End of life doulas offer compassionate service, companionship in Southern Utah

Photo by inewsistock/iStock/Getty Images Plus, St. George News

ST. GEORGE — Holding hands, listening to stories and comforting loved ones are a few of the many ways that an end of life doula can provide support near the end of a person’s life.

Stock image | Photo by Obencem, iStock/Getty Images Plus, St. George News

A doula is a paid companion who offers non-medical support and assistance to their clients. Birth doulas are the most common kind of doula — they help women during pregnancy, birth and sometimes postpartum.

An end of life doula performs many of the same tasks as a birth doula, helping their client with light housekeeping, preparing meals, offering support for their decisions and acting as a companion. They also help make calls, greet visitors, provide education and resources and do anything else that may help relieve some of the client’s stress and responsibilities.

Many of them are also trained to help clients create legacy projects and help with any rituals, religious or otherwise, that a client may want prior to their death. These are a few of the skills that Raiya Iverson, owner of Earthside Holistic, a business offering doula services and training, teaches her end of life doula students.

“Having some constant support that you can rely on … Helping make those hard phone calls, greeting visitors, those kinds of things that really do lighten the load for the family members and I think also lightens the responsibility that might be put on the client themselves,” Iverson said.

Much of a doula’s job involves caring for the family of a client, listening to their stories and offering emotional support, especially if the client is unresponsive or needs a great deal of rest. Doulas may even continue to support the family after the passing of the client, comforting them while they grieve and helping with funeral arrangements.

“It’s important to have somebody there who’s not intermixed in the emotions of their passing, to just be there as support in a different way because not only is the person that is dying going through something, the family members are going through their own process of the death experience as well,” Kim Phillips, a student at Earthside Holistic, said. “So I think it’s important to have somebody kind of there in the middle to be able to balance both of those energies.”

Iverson opened Earthside Holistic earlier this year and has recently begun teaching end of life doula classes in Salt Lake City and St. George. She has provided end of life care since 2005, working as both a CNA and in home care. She has specifically worked as an end of life doula for two years.

Iverson designed the eight-week course to prepare students to start their own end of life doula business. In the class, students learn communication skills, active listening, legal jargon found in wills and trusts, the difference between “Do Not Resuscitate” and “Do Not Intubate,” the stages of grief, signs that someone is about to pass, identifying elderly abuse, cultural awareness, funerals, legacy projects, how to build a business and how to handle challenging situations they might find themselves in.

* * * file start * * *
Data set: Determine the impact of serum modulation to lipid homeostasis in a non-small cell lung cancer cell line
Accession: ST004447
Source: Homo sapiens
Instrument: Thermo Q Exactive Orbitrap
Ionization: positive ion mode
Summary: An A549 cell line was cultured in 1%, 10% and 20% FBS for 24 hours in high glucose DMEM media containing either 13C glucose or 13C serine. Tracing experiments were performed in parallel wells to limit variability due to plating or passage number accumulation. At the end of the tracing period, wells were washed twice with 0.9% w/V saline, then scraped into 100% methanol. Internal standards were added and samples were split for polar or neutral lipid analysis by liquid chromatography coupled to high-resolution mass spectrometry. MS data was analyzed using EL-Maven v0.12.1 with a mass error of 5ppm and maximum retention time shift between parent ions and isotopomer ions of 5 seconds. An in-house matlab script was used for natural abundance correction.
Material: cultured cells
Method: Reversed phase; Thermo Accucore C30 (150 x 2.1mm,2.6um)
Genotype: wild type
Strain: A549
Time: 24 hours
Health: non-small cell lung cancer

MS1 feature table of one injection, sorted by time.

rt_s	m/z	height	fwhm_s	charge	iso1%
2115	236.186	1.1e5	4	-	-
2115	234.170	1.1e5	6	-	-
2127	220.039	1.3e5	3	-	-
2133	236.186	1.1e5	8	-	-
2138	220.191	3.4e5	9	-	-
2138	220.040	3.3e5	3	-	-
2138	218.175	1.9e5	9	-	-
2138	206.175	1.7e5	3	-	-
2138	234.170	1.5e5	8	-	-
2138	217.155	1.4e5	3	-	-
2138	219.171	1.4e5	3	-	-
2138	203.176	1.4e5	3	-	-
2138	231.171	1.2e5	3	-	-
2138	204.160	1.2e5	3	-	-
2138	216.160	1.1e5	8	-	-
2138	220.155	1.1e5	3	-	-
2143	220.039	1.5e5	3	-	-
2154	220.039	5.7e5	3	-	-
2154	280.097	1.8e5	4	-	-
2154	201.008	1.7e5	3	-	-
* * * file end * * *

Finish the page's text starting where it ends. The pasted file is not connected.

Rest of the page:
In addition, students have to complete an online bloodborne pathogen course, obtain a food handler’s permit, agree to a code of ethics and volunteer at least 80 hours after they’ve completed the course.

Phillips took Iverson’s class in St. George in August and plans to move forward with her own end of life doula business after she finishes her volunteer hours that she is completing at local hospice.

“That has been a beautiful experience,” she said. “I’ve been able to do sacred vigil for one lady who was dying … It was just a beautiful process to be able to be there and kind of be that strength for the family when they needed to pull together in a more emotional way.”

Phillips first became interested in end of life care after being with her grandfather in his final moments and realizing how comfortable she was with death compared to others that she observed.

It takes a certain kind of person to work as an end of life doula, Iverson said. Before students sign up for her class, she asks them to honestly answer a few questions for themselves and decide whether or not it is something that they feel they can do, including whether or not they have a natural ability to interact with elderly and the ill, how well they deal with stress and loss, if they’re okay with being around bodies and if they are willing to be available at any time for a client.

“I leave it up to my students to decide if it’s a right fit for them,” Iverson said. “I encourage them to be honest with themselves about it.”

But even for those with natural tendencies, caring for others can take its emotional toll. In her class, Iverson teaches her students about self-care and compassion fatigue, or the physical and emotional exhaustion and withdrawal that sometimes affects those who spend a great deal of time providing care for others. In addition to end of life doula courses, Earthside Holistic offers compassion fatigue workshops to help caregivers care for themselves.

Email: [email protected]

Twitter:  @STGnews | @MikaylaShoup

Copyright St. George News, SaintGeorgeUtah.com LLC, 2018, all rights reserved.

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